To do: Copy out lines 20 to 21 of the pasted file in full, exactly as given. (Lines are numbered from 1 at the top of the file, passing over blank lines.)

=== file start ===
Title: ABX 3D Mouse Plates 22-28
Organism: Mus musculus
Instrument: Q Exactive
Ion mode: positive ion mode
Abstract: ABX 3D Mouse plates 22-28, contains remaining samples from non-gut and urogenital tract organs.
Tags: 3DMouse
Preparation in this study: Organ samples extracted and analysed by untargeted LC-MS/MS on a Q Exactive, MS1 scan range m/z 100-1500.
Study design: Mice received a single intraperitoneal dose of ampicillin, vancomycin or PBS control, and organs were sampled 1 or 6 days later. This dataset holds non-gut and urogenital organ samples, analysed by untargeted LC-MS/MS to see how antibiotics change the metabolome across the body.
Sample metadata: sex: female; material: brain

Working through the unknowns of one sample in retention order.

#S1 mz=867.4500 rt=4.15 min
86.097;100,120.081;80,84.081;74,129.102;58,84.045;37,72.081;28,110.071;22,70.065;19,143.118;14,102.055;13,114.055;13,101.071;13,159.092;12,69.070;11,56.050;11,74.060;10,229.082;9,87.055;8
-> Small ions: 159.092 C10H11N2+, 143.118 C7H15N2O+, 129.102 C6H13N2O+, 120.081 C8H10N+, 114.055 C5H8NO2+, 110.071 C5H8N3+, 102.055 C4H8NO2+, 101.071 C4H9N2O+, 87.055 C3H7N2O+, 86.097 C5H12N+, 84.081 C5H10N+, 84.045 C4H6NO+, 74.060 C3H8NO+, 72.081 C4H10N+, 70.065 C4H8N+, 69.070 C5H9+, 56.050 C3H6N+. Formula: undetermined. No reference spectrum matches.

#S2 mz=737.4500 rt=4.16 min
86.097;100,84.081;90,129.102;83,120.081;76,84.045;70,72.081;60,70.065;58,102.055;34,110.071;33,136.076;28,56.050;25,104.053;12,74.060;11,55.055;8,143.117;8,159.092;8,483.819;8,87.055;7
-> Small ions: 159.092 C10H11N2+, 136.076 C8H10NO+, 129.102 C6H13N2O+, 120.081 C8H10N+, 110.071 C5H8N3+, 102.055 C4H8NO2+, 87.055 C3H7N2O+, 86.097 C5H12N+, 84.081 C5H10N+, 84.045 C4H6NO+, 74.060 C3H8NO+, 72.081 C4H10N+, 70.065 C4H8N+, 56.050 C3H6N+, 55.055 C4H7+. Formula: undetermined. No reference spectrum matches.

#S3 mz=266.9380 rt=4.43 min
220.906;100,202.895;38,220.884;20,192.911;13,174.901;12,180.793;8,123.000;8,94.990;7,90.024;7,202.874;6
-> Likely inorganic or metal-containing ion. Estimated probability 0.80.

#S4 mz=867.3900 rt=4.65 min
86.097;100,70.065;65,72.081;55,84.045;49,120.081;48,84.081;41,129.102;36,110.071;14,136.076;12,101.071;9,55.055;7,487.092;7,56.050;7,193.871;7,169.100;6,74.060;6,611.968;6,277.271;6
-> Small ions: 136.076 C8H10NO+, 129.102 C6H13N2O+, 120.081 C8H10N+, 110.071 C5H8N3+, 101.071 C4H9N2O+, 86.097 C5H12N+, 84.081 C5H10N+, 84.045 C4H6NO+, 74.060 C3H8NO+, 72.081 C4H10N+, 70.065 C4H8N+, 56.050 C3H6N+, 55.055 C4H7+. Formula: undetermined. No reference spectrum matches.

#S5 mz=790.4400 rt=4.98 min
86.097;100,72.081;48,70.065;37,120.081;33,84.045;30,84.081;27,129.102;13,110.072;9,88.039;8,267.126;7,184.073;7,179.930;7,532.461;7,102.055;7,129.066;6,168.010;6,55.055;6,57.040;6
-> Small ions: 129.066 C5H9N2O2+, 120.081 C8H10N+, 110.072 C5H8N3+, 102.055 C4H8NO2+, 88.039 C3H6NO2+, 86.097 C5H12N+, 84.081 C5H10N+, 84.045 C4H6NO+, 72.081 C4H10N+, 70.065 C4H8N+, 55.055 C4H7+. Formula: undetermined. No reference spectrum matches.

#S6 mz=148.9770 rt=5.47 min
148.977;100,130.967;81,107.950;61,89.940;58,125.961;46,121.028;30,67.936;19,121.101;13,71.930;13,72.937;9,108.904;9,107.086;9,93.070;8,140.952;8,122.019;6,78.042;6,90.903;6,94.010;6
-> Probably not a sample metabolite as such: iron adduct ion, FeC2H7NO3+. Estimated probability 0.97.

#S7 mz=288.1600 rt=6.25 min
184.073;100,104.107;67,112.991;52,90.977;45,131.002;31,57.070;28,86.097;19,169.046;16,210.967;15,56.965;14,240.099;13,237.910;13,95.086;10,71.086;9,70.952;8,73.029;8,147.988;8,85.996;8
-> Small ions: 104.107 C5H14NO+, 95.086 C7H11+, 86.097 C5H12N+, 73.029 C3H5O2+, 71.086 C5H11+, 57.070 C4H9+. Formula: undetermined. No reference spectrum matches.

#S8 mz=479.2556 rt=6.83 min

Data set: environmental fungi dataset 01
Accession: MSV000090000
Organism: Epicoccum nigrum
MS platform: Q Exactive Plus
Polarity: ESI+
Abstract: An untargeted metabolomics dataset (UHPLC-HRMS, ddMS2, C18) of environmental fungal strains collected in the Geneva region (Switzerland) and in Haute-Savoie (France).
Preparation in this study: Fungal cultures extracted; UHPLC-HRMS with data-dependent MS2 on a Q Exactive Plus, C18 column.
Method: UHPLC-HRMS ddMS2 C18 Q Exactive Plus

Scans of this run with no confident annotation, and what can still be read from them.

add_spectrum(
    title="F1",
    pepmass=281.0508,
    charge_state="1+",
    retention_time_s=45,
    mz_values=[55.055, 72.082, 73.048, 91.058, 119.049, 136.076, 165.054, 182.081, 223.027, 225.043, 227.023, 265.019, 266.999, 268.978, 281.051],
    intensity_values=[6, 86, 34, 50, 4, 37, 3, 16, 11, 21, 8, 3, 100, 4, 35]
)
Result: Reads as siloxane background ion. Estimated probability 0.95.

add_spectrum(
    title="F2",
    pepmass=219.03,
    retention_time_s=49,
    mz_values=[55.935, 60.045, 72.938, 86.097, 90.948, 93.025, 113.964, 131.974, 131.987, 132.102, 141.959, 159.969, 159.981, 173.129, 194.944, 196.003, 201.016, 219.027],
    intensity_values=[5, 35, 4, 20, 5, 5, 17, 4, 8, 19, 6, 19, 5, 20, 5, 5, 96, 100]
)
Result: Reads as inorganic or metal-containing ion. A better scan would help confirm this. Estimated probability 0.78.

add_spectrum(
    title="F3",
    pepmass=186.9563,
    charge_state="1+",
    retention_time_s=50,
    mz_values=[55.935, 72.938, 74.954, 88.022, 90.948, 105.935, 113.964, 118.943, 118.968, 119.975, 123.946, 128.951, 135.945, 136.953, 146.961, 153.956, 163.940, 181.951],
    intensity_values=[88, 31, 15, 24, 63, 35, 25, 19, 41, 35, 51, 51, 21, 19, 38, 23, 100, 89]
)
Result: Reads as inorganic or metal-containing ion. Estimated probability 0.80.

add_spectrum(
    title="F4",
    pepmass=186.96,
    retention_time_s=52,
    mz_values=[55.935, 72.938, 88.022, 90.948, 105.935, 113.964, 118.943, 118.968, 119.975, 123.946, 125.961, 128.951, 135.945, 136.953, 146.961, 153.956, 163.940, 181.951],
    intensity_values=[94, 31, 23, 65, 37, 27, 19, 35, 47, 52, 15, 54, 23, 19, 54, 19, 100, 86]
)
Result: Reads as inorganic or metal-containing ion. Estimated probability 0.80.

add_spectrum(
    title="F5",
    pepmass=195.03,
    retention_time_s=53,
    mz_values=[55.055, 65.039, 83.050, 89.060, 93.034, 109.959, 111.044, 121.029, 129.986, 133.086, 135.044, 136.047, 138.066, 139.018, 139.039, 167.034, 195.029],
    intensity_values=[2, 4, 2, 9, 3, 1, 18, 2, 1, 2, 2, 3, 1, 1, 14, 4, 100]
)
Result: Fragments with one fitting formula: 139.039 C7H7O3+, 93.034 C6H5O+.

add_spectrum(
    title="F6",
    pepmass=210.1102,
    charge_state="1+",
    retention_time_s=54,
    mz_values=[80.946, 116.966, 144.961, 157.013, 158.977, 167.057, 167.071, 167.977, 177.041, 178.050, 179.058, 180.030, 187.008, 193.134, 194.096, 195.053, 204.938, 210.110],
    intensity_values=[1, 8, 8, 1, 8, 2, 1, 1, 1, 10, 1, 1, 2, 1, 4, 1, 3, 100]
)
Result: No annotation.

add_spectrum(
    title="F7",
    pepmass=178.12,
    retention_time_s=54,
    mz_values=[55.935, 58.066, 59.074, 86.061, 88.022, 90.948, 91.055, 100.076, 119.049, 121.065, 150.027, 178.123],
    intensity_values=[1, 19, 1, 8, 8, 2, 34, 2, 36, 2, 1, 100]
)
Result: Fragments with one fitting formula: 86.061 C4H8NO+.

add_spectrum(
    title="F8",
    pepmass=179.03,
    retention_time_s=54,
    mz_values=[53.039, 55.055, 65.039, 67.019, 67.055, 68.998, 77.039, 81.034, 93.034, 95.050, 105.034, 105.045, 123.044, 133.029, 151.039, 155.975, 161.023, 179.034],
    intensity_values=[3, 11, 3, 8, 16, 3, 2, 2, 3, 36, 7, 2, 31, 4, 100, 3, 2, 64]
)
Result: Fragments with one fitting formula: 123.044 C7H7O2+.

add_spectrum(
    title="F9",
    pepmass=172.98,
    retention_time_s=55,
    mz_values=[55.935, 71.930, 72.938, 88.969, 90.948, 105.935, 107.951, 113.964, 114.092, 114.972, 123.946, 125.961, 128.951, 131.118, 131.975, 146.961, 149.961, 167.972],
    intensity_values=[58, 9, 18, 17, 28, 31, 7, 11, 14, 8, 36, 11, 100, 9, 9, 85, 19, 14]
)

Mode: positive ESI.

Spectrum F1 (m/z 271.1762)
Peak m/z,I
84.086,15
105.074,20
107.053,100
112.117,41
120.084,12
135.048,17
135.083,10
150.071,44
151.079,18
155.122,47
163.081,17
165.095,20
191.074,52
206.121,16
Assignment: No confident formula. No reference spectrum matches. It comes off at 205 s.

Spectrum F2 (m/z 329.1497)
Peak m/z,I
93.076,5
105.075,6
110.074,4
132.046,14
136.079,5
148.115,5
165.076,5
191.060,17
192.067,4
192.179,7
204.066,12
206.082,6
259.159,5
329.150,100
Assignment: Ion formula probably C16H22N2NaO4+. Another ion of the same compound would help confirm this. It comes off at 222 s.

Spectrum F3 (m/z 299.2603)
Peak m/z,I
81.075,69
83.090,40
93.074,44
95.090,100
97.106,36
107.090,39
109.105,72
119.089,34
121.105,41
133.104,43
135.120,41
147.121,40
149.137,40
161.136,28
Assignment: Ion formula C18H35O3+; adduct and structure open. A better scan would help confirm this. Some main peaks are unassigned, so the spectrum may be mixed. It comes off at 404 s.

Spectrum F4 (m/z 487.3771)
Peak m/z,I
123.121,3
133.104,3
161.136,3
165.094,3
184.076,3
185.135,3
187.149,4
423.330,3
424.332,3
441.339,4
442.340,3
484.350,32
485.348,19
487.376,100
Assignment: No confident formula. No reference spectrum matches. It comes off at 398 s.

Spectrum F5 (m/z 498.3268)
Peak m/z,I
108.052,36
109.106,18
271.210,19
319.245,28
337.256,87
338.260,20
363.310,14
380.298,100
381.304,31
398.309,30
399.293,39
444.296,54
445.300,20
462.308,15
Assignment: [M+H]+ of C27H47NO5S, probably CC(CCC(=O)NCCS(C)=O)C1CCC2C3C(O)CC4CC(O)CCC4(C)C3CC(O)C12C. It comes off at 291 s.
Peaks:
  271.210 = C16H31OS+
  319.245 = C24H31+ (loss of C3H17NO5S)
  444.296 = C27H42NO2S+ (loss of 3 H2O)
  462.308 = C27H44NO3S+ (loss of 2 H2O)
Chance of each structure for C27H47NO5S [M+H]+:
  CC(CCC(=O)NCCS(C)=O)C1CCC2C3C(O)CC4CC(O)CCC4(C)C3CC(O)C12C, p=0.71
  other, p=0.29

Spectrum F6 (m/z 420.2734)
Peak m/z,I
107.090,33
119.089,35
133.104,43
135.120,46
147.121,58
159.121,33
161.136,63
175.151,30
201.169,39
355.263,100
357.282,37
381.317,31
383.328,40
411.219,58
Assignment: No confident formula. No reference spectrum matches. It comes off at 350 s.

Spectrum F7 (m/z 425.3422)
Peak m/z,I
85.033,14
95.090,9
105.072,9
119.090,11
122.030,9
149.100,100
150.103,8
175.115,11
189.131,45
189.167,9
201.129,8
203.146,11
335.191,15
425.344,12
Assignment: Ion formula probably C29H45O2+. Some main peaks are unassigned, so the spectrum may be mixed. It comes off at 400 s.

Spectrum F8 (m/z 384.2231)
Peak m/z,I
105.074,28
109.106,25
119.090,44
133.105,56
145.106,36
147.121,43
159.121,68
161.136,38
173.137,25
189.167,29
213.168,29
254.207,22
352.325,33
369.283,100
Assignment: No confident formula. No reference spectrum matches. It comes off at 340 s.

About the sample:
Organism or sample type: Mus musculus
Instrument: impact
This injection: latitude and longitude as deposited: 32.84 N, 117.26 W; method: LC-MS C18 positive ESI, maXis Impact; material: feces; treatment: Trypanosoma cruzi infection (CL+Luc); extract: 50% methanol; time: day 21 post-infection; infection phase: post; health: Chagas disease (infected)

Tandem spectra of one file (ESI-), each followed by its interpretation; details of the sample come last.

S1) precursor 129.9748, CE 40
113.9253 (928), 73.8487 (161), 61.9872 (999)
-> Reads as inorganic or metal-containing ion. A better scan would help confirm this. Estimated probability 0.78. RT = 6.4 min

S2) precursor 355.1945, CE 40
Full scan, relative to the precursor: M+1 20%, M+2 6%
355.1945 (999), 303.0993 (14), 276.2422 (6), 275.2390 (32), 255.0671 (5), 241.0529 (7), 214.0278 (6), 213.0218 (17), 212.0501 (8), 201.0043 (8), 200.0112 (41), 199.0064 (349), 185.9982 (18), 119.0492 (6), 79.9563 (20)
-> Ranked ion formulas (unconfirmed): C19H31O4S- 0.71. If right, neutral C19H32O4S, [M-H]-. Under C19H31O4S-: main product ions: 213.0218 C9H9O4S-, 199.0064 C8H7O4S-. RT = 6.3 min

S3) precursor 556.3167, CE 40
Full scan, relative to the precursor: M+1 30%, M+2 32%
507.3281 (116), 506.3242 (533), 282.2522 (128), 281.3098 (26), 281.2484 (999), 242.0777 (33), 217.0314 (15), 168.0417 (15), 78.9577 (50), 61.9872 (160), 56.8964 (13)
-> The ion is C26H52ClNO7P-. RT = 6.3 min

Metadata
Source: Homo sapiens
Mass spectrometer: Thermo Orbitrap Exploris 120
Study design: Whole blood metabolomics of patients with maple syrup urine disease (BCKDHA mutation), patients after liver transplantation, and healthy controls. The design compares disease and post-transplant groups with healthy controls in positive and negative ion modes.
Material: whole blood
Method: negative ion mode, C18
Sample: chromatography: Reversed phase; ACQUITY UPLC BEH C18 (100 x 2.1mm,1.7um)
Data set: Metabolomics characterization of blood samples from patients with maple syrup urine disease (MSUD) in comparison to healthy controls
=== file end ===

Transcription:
#S4 mz=867.3900 rt=4.65 min
86.097;100,70.065;65,72.081;55,84.045;49,120.081;48,84.081;41,129.102;36,110.071;14,136.076;12,101.071;9,55.055;7,487.092;7,56.050;7,193.871;7,169.100;6,74.060;6,611.968;6,277.271;6